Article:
You know the story.
Girl meets Boy. Girl and Boy get married. And for the first few years, everything is perfect. Then they decide to have Baby. And that’s when everything changes. Baby is tough. Boy and Girl still love each other. But Boy and Girl also want to kill each other.
Oh, and by the way… I’m not actually talking about a marriage here. (Although maybe I am, to some degree. Heh heh. I love my Expert!)
Actually, I’m talking about triathlon.
Let me start over…
Girl meets Boy (Triathlon). Girl loves Triathlon so much. Girl attaches herself completely to Triathlon. She marries Triathlon. Girl and Triathlon are so happy together. But then a few years later, Girl decides that she will have Triathlon’s crazy, cranky, but somehow-still-oh-so-cute baby—-Ironman.
Growing Baby Ironman is warm-fuzzies and precious, but all along the growth process, all the Ironman growing makes Girl very tired.
Months later, Girl finally births Ironman, and while it was worth it…. Girl never wants to have any more Ironman…. Like, ever.
So for a while, Girl and Triathlon and Ironman just kind of survive in the post-Ironman survival mode. Some precious moments with a run here and a bike there, but mostly exhaustion, wine and bad eating habits and trying to console all the chaos from having Ironman.
Then something happens—maybe at 3 months—maybe a 6 months—whenever Ironman settles down and starts acting like an earthling, instead of an alien.
And suddenly…unexpectedly, the love re-appears.
Girl is able to really see and love Triathlon again. And Girl thinks… maybe I WILL have another Ironman one day….
Actually, I’m talking about me.
I am making the declaration that I am pretty sure that my official Ironman burnout is o-v-e-r.
I thought it was over a few times. But I was wrong.
It has taken me FIVE months. Which got me thinking, because five months is exactly how long it took my firstborn Swim Bike Kid to sleep more than 4 hours at a time. (Kid didn’t sleep through the night until he was two years-old, so my analogy kind of breaks down here). The exhaustion, the joy, the pain, the happiness—the parenting roller coaster—-so much like Ironman.)
Which in hindsight, I think it’s why Ironman is so hard. Yes, Ironman is just hard. Duh.
But long-distance racing is an unfamiliar process that involves much crying (me) and whining (everyone else…AND me), and everyone is just so damn glad when it’s over… sometimes the joy of the “why” behind triathlon (as a whole) can be lost.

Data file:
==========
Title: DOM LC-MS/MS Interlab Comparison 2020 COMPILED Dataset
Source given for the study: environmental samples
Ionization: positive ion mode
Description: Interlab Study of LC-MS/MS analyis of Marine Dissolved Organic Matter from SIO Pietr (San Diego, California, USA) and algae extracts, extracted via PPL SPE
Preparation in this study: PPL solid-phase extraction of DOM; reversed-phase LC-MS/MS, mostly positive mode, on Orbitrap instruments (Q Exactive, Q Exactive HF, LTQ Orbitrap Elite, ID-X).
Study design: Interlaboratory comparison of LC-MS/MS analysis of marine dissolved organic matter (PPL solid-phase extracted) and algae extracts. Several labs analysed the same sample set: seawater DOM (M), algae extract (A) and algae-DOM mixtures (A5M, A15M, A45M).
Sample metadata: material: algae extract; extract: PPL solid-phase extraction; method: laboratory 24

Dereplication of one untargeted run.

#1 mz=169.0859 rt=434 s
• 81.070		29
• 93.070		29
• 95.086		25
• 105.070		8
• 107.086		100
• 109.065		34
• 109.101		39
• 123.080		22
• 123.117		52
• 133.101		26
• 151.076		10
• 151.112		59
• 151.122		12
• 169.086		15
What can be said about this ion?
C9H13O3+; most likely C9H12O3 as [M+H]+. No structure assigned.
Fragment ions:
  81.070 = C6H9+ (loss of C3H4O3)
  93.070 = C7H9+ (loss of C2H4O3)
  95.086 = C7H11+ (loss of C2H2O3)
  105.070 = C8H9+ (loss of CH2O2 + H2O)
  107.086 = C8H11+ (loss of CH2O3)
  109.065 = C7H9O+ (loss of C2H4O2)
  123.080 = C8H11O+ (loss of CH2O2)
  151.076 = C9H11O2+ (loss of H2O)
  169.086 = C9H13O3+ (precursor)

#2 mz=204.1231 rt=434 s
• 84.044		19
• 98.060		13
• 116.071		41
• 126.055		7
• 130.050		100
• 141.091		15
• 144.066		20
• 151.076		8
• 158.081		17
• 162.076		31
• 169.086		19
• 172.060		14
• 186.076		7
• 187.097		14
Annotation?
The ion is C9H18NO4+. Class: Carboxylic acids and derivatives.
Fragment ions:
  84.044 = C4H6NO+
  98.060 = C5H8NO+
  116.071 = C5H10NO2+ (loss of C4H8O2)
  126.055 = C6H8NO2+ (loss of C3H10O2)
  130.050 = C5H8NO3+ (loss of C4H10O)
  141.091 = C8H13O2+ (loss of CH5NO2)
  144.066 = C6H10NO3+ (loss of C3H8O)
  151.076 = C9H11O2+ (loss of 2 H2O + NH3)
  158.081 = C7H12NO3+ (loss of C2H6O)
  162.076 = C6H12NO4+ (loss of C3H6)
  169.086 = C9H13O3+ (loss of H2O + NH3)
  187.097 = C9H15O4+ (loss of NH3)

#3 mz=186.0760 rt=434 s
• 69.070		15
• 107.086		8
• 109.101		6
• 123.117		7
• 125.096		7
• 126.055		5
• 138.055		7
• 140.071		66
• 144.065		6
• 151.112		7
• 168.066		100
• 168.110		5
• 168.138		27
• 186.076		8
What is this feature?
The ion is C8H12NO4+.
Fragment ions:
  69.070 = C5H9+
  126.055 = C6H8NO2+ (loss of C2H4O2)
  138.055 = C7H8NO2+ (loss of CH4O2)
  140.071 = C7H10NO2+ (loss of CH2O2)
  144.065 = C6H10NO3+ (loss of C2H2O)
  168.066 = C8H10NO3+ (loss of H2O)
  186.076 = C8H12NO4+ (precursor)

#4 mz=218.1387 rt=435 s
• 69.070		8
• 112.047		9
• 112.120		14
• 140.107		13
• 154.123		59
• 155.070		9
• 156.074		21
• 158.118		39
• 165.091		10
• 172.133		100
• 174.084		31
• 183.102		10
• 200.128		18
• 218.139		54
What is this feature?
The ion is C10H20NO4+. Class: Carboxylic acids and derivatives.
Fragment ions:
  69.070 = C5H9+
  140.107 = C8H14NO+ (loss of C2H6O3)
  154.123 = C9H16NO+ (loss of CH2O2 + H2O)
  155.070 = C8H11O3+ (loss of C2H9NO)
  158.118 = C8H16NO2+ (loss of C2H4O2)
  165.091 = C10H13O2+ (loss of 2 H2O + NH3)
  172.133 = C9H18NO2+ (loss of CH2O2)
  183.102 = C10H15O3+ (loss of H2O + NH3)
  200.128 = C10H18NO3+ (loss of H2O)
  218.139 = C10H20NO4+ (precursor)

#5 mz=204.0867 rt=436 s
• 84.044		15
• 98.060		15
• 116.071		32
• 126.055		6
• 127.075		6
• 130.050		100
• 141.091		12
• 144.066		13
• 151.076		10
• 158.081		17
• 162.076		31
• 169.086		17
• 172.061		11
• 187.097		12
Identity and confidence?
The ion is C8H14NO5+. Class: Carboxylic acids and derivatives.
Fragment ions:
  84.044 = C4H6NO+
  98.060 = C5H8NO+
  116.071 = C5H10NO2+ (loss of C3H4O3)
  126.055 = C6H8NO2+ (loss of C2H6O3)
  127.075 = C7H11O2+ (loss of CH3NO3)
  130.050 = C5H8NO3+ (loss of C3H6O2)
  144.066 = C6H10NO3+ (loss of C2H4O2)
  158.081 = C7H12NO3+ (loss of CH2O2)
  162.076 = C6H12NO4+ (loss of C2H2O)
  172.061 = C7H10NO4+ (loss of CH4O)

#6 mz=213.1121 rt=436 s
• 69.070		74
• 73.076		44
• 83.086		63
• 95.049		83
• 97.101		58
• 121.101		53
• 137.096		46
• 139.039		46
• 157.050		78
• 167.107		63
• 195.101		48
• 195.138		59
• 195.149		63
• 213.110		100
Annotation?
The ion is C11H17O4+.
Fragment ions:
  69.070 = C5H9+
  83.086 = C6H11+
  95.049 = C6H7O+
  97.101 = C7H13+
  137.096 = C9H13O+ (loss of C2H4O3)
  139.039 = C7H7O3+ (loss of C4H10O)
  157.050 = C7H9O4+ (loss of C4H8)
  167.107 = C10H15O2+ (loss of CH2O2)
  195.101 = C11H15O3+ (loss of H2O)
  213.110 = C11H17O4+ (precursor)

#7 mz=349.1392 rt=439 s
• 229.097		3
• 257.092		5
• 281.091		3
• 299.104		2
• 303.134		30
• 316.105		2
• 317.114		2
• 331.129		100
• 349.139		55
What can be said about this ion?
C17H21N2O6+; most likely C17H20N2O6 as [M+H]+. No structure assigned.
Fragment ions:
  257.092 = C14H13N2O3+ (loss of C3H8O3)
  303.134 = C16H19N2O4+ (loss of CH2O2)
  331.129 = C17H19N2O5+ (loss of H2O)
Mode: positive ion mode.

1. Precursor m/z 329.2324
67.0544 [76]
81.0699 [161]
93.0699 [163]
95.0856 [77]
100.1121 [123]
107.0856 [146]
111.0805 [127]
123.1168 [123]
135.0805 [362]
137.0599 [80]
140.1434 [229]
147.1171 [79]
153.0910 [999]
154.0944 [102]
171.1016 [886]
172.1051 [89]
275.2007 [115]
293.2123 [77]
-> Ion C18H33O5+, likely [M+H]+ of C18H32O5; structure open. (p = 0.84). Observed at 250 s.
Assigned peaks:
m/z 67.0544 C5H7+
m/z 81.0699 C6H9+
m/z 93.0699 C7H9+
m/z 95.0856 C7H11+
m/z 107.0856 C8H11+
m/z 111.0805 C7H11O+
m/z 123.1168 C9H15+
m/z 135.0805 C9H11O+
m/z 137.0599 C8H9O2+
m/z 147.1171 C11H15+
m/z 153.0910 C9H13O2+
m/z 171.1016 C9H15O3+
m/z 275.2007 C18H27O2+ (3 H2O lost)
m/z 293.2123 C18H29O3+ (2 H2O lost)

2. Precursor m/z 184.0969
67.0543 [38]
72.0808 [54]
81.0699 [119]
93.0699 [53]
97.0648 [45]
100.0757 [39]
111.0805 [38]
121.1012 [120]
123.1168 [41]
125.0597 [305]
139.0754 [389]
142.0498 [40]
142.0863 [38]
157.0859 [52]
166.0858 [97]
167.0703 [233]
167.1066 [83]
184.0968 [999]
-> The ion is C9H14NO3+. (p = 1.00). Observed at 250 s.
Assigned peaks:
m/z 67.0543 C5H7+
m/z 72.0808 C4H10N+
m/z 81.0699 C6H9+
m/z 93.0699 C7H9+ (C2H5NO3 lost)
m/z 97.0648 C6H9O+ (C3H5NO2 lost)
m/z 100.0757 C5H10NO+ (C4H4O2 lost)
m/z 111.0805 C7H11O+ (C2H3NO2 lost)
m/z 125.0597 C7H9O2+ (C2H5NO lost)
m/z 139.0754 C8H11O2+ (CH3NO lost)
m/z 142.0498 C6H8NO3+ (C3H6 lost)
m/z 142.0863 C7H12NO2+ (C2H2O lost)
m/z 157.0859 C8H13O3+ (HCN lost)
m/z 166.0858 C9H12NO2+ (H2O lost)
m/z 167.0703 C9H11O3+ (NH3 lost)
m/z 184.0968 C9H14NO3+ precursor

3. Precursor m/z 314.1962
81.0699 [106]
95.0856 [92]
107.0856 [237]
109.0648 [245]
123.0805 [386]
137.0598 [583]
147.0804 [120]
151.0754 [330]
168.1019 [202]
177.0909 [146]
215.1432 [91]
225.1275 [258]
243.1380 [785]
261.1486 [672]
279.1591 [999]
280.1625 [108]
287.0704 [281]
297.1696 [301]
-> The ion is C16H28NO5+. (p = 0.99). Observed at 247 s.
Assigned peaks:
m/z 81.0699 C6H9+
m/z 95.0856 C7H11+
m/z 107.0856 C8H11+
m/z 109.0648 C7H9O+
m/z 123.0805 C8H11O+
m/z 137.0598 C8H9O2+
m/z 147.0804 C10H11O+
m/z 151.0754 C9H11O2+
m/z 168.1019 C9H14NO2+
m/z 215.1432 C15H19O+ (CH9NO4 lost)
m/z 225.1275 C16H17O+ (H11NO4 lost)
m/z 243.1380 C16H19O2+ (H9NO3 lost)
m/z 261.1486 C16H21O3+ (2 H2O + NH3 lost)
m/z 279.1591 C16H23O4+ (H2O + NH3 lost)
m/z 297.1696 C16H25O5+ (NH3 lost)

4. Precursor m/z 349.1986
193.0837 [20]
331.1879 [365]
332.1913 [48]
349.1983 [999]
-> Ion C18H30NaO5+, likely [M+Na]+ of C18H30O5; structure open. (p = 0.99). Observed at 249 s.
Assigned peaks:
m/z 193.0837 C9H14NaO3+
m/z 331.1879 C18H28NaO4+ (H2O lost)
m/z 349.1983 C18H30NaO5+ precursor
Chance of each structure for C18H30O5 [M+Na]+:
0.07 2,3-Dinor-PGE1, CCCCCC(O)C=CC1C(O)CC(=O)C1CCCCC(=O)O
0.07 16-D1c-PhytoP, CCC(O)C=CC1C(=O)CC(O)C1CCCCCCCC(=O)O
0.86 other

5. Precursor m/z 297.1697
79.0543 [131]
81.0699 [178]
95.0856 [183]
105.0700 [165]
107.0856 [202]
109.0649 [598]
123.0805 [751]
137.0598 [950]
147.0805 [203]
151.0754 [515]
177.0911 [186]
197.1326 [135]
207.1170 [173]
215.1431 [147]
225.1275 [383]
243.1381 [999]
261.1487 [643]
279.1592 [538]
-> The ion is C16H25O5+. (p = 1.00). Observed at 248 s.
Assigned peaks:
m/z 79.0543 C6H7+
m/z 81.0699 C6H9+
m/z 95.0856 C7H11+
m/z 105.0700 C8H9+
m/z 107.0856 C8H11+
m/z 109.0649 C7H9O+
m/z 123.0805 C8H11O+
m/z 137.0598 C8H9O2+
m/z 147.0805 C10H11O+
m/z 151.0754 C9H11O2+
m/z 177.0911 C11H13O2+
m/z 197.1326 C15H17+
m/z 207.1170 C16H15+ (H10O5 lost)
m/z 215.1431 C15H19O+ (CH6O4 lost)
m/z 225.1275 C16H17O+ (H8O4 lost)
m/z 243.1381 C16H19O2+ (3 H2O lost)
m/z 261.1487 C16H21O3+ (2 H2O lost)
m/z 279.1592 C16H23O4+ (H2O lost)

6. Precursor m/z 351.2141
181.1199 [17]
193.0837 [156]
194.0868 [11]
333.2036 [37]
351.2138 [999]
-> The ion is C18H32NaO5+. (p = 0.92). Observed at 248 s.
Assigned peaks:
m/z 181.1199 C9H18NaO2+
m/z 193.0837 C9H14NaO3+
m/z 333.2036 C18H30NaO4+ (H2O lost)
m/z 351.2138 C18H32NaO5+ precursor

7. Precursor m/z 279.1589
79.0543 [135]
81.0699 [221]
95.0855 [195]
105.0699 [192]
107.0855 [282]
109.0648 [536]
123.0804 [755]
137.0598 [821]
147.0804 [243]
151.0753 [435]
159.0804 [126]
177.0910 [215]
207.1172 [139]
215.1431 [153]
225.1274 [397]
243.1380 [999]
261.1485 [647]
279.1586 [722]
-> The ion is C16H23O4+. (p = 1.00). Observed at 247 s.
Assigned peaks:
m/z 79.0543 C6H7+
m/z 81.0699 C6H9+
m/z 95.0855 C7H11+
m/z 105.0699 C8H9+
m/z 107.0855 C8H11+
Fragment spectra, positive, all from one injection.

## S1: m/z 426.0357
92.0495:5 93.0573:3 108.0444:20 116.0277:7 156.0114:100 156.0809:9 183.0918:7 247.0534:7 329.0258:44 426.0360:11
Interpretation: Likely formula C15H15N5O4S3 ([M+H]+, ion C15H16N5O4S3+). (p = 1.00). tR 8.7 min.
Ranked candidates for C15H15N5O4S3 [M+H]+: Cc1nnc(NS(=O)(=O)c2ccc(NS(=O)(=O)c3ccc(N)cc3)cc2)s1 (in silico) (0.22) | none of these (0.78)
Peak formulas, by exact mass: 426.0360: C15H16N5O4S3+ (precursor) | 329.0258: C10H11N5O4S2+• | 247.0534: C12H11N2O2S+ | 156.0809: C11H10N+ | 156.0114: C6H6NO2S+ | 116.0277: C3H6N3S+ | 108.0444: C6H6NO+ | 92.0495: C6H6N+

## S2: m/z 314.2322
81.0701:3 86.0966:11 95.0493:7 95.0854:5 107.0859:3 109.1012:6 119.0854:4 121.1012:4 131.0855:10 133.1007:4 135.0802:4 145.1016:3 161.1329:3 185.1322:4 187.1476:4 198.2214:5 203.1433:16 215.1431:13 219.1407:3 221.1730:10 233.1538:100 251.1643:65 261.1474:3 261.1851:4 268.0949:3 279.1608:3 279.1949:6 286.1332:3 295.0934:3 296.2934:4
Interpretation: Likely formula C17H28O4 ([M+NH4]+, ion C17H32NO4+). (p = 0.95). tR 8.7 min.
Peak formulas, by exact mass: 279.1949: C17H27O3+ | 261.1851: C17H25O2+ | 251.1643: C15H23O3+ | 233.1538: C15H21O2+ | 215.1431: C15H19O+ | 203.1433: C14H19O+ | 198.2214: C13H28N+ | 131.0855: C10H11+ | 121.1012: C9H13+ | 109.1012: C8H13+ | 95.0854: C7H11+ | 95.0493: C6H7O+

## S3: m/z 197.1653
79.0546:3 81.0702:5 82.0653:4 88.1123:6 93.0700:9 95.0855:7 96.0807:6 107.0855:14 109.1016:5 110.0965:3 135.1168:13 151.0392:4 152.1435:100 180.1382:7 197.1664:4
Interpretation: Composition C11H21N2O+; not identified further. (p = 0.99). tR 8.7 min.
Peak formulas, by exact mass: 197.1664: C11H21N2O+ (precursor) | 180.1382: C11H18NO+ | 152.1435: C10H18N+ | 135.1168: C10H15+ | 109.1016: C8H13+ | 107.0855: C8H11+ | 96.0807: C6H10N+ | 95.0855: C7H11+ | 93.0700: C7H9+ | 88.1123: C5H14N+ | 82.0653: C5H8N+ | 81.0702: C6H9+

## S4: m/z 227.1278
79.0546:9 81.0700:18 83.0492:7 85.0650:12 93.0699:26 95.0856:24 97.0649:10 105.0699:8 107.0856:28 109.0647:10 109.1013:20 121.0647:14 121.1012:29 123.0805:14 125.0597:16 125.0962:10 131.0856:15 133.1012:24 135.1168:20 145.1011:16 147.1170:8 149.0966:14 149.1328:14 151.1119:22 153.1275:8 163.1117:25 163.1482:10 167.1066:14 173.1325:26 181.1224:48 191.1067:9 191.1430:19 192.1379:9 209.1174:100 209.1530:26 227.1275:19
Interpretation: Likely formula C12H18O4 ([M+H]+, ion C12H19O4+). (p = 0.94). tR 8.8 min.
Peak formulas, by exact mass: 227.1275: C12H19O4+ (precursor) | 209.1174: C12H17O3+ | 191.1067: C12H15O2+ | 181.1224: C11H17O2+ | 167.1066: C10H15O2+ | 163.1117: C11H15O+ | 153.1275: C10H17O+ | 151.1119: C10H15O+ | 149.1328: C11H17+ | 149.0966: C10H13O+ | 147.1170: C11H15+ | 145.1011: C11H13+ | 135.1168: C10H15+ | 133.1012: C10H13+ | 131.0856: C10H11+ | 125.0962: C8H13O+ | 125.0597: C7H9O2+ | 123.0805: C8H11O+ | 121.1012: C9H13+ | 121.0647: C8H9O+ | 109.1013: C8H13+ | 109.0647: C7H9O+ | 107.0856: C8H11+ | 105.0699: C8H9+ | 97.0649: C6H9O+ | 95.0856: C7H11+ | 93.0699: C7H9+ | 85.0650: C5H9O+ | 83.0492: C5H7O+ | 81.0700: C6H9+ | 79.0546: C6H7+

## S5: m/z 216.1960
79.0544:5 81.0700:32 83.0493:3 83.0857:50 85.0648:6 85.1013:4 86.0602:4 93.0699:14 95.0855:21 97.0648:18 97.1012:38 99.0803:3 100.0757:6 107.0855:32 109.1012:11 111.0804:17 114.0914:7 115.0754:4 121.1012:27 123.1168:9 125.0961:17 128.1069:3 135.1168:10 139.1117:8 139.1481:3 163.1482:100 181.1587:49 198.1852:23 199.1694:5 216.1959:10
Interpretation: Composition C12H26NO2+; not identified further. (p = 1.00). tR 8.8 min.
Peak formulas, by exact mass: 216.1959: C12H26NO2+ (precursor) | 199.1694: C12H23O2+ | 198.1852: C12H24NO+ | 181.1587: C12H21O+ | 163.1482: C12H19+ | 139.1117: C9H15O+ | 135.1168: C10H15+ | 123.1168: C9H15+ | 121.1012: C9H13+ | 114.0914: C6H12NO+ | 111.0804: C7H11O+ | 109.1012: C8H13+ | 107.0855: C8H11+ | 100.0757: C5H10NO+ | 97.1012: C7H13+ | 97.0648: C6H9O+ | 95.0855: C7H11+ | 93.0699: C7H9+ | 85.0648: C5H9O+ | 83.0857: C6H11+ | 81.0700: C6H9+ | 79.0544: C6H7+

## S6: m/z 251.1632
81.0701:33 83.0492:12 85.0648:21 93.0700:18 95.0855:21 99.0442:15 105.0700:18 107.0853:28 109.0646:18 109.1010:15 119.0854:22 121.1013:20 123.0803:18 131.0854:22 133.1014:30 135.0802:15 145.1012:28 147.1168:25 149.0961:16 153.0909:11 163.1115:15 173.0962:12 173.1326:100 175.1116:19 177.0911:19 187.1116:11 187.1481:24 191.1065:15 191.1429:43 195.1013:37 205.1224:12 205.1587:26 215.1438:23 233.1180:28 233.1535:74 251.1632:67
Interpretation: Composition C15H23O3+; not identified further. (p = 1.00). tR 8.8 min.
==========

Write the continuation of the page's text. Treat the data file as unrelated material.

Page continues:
I had told Coach T-Bone when he started coaching me:”Do NOT put me back on the bike. I do not want to SEE MY BIKE ever (EVER!) again!”
I actually told the Expert several times… “I’m deleting this blog and I am falling off the planet. Maybe I’ll just do yoga. I was so over all of it.”
Coach T-Bone spent many hours with me on the phone, talking through my burnout and external stresses in my life. And he finally said something that clicked:
“Find the reason you loved triathlon in the first place. Get back and there and figure it out. Because going forward without the love….that’s not worth it.”
So I have been looking back on it. And this past weekend with the family at the beach—I ran on the beach three times. Without a workout in my plan—just hit the sand and ran and looked at the ocean and remembered why I loved running, triathlon.
Now… my runs were not easy. (I have gained 20 pounds since Ironman…. Oh, lawdy)… but I was able to remember the WHY behind triathlon (not necessarily, Ironman – that one is still too close. :))
That triathlon meant freedom …and sense of self… and stress release…and joy. All wrapped up into three sports.
And today, I woke up at 5am. And I wanted to get on the bike. And then I wanted to run.
So I did.
And I am happy. Me. Back in love. With Triathlon. We will wait and see if there will be any more Ironman babies in the future.